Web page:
chairman or the Girl Scouts to as
sist Mrs. Ralph Proffitt, Bald*
An outdoor training course for
Brownie leaders as well as inter
mediate and senior leaders will
be held on May 14, 17, 21 and 24.
Troop committee members and j
day camp staff members also are I
asked to attend this course.
’ The leaders and committees
Iwili meet at the Nu-wray’ lnn on
these dates, and from there the
x group will go to Water Tank Hill,
j back of the Inn, which is the site
, for the course. The course will be
, gin at 10:00 a. m. and last until
2:30 p. m.
All leaders are asked to wear
camping clothes and bring a nose
J bag lynch, knife and note book.
Miss Nancy Campbell of Ashe
ville, professional worker of the
Pisgah Girl Scout Council, and
Mrs. James W. Proffitt of Bald
Creek, who attended the volunteer
trainers' in the outdoor leadership
course at Edith Macy Training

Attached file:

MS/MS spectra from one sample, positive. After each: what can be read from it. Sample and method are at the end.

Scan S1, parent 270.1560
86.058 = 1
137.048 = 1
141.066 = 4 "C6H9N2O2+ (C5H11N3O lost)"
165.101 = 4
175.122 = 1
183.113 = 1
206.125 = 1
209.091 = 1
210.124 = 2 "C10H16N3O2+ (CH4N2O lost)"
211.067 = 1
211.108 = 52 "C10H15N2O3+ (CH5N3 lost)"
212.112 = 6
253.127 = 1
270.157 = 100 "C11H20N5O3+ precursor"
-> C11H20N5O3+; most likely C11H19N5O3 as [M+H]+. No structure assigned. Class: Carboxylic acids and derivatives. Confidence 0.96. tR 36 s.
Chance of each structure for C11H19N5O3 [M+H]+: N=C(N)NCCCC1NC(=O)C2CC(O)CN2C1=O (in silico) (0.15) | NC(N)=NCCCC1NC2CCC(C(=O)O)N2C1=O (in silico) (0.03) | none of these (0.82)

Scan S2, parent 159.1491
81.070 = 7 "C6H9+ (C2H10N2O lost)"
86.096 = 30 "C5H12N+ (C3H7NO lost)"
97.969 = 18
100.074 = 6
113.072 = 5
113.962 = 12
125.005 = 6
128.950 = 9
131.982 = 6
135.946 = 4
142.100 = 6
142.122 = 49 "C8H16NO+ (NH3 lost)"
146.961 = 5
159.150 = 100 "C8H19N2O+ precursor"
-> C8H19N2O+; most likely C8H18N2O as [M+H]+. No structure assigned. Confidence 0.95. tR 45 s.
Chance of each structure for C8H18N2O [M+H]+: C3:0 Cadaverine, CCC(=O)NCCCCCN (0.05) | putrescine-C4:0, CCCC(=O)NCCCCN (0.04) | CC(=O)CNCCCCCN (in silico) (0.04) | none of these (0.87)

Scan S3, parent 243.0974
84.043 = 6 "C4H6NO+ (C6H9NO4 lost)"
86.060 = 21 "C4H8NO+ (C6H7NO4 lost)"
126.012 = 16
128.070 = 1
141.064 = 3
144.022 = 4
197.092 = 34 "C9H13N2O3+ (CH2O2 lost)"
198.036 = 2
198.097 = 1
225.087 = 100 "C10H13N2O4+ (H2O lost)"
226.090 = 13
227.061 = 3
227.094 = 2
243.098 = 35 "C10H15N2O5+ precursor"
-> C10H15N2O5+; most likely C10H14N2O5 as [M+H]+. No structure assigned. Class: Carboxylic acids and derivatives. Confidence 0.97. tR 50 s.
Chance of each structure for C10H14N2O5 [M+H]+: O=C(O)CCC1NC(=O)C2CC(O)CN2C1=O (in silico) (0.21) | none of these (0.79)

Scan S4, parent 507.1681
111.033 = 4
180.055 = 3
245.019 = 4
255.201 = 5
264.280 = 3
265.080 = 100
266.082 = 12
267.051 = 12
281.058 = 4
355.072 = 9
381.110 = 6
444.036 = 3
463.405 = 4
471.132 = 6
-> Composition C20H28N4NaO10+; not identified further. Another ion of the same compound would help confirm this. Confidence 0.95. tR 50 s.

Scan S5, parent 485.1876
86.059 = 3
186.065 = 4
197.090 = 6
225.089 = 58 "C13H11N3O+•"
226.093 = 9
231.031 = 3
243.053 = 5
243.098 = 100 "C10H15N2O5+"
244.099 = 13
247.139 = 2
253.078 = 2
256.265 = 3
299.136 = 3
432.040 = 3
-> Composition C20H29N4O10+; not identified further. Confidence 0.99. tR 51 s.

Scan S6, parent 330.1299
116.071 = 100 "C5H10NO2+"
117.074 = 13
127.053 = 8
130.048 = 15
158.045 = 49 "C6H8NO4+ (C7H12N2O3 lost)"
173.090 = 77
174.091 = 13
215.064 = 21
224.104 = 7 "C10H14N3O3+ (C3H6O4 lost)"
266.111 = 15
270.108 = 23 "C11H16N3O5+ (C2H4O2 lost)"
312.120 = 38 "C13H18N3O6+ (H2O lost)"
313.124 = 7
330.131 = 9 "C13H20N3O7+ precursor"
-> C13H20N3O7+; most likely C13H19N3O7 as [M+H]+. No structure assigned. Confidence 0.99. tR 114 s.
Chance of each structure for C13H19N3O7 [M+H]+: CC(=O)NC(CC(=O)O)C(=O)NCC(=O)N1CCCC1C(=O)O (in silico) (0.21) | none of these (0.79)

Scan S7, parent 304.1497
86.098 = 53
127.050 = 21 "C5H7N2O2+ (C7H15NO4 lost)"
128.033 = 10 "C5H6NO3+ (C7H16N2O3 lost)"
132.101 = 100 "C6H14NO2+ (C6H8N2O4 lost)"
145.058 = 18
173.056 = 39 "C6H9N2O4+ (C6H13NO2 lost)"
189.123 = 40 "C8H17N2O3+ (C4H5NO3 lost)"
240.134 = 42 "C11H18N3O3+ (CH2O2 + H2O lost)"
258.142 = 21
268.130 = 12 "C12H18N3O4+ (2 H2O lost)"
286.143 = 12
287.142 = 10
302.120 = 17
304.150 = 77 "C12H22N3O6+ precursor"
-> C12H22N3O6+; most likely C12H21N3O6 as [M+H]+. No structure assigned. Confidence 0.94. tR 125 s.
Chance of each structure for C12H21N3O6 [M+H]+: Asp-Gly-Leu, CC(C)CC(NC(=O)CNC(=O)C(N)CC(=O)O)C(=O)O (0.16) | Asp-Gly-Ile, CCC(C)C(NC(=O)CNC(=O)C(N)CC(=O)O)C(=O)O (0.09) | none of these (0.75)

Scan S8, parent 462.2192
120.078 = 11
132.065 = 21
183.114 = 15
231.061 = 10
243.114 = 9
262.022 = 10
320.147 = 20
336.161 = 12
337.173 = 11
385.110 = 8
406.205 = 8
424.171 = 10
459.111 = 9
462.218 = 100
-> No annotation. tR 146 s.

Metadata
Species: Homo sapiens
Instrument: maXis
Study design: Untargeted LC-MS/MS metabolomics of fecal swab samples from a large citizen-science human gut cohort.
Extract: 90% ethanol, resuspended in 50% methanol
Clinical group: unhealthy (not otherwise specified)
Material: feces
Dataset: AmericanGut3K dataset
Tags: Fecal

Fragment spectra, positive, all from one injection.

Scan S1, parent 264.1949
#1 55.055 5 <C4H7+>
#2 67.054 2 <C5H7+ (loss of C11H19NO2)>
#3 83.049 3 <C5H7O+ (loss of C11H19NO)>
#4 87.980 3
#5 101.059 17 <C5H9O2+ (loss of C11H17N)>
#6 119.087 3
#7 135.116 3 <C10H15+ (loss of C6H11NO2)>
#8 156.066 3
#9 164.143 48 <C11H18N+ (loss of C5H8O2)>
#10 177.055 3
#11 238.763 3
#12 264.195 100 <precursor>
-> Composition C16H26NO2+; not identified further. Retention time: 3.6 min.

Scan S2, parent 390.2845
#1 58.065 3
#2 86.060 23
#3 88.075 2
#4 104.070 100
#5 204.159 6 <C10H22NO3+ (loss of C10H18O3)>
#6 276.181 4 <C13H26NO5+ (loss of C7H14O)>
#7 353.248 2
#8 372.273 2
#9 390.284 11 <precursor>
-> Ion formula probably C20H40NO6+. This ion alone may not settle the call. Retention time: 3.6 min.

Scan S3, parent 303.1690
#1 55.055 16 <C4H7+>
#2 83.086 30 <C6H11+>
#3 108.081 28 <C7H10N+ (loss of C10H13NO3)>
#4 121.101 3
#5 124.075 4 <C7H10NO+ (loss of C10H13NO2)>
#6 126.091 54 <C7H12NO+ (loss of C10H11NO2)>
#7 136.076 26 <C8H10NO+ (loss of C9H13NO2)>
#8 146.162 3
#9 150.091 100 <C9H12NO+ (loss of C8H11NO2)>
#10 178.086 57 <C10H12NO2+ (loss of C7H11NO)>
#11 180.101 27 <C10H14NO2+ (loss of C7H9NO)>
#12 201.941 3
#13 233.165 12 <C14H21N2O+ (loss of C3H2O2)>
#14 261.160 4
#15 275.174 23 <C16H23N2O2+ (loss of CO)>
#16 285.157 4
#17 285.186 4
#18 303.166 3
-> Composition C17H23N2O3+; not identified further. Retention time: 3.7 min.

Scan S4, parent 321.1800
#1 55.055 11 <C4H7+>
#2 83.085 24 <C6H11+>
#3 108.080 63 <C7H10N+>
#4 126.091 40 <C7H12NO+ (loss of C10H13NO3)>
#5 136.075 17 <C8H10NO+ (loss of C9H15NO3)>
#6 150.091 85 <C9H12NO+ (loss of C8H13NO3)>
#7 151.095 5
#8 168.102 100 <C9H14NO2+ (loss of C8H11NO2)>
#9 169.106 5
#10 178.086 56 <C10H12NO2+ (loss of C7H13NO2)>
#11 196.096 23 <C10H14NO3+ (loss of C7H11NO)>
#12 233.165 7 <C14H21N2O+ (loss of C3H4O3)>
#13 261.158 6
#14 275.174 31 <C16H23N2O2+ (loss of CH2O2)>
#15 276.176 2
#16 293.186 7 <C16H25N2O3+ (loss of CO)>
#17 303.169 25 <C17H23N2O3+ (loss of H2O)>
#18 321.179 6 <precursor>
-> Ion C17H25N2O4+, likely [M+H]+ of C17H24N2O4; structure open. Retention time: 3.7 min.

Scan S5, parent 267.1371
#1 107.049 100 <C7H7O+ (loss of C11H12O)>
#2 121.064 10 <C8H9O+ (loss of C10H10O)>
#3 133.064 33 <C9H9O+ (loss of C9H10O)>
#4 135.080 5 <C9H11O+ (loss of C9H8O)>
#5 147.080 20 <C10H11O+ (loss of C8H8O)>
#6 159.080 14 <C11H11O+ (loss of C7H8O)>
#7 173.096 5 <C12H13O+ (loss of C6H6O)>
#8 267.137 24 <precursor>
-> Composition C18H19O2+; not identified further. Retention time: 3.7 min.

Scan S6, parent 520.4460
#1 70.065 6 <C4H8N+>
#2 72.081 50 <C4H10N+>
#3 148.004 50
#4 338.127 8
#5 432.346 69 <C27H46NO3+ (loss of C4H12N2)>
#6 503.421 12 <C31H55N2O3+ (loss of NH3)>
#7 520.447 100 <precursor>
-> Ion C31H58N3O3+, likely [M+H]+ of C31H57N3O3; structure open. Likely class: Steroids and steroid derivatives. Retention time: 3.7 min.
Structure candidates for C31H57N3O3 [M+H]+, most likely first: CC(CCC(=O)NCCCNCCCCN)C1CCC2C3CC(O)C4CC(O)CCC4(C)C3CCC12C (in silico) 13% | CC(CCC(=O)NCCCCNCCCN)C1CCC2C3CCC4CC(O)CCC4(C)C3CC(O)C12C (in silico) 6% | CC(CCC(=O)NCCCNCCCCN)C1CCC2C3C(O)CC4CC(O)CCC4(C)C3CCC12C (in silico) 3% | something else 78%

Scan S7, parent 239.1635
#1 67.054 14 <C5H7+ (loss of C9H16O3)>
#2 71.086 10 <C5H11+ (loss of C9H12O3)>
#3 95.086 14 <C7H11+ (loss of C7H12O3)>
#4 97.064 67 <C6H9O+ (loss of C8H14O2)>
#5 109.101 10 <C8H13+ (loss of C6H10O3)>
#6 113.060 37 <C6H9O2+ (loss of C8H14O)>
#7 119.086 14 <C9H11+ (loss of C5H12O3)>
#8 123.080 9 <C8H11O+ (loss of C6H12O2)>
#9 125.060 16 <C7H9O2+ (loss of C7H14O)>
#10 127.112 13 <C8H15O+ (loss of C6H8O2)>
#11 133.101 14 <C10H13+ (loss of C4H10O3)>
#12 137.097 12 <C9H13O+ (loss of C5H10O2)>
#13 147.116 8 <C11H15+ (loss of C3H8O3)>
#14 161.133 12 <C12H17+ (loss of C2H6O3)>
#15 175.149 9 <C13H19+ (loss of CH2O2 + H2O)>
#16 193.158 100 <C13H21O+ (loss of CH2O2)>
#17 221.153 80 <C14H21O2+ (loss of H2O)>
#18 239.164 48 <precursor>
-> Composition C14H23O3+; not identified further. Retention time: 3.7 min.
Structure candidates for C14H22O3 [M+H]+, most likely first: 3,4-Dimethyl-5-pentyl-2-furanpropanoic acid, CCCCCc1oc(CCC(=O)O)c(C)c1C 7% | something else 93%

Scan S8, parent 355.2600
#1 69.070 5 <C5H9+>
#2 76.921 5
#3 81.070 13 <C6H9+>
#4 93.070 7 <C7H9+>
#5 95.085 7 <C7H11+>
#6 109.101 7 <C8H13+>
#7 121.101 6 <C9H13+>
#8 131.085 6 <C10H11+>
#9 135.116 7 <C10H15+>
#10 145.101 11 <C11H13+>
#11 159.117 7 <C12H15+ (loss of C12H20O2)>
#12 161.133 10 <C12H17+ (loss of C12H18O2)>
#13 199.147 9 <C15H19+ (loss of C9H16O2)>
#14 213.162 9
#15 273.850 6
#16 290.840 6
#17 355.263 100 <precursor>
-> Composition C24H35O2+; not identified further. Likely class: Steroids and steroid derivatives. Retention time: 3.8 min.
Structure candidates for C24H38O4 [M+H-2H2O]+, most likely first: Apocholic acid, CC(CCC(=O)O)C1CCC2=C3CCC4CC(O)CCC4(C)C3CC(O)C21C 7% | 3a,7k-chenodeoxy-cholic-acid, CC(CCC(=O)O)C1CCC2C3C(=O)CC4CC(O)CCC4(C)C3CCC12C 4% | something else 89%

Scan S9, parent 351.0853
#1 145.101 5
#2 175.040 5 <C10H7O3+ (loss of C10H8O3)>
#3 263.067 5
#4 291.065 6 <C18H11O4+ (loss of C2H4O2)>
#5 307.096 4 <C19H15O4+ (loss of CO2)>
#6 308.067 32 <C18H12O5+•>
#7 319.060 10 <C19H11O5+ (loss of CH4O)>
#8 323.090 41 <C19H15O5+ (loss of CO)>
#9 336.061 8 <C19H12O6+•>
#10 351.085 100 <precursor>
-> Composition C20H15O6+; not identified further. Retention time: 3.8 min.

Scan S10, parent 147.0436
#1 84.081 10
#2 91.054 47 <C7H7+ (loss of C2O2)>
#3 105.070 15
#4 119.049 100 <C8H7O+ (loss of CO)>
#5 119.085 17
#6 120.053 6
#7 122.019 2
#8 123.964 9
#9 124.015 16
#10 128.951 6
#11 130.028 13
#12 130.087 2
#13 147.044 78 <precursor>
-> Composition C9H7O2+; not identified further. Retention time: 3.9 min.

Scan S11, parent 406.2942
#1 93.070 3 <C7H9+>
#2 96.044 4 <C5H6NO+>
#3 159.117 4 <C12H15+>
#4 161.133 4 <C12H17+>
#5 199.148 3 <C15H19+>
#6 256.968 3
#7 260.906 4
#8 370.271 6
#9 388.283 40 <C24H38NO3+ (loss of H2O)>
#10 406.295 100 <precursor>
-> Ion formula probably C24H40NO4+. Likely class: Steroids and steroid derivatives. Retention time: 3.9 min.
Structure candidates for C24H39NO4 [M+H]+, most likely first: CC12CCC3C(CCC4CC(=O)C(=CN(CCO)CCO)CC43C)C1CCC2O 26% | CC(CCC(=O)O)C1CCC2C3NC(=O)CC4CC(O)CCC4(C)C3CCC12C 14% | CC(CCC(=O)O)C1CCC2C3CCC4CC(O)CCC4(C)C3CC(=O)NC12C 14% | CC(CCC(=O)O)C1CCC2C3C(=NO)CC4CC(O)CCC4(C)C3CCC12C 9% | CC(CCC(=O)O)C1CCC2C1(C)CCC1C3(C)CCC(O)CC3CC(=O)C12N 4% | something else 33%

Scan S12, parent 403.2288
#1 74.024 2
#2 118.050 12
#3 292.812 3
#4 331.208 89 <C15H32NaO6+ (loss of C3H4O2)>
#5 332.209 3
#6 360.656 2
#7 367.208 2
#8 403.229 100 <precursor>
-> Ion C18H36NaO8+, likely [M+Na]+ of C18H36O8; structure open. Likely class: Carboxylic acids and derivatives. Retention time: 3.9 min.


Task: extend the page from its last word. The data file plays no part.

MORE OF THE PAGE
School last summer, will instruct.
Miss Sue Nottingham, E. L.
Dillingham and W. H. Anderson
will attend the District Conference
of County Agents to be held at
Carolina Beach next Tuesday
The Western District of agents
will meet with the South Eastern
District in the annual conference.
Two years ago the Western Dis
trict was host to the Southeastern
district at Asheville.
D. D. Baggett, a former agent
Yancey County, is agent in New
Hanover County, and will act as
one of the hosts for the Carolina
The office secretary will be on
duty here during the conference to
take care of office calls.
' county will be judged in the area
’ competition next November. Cash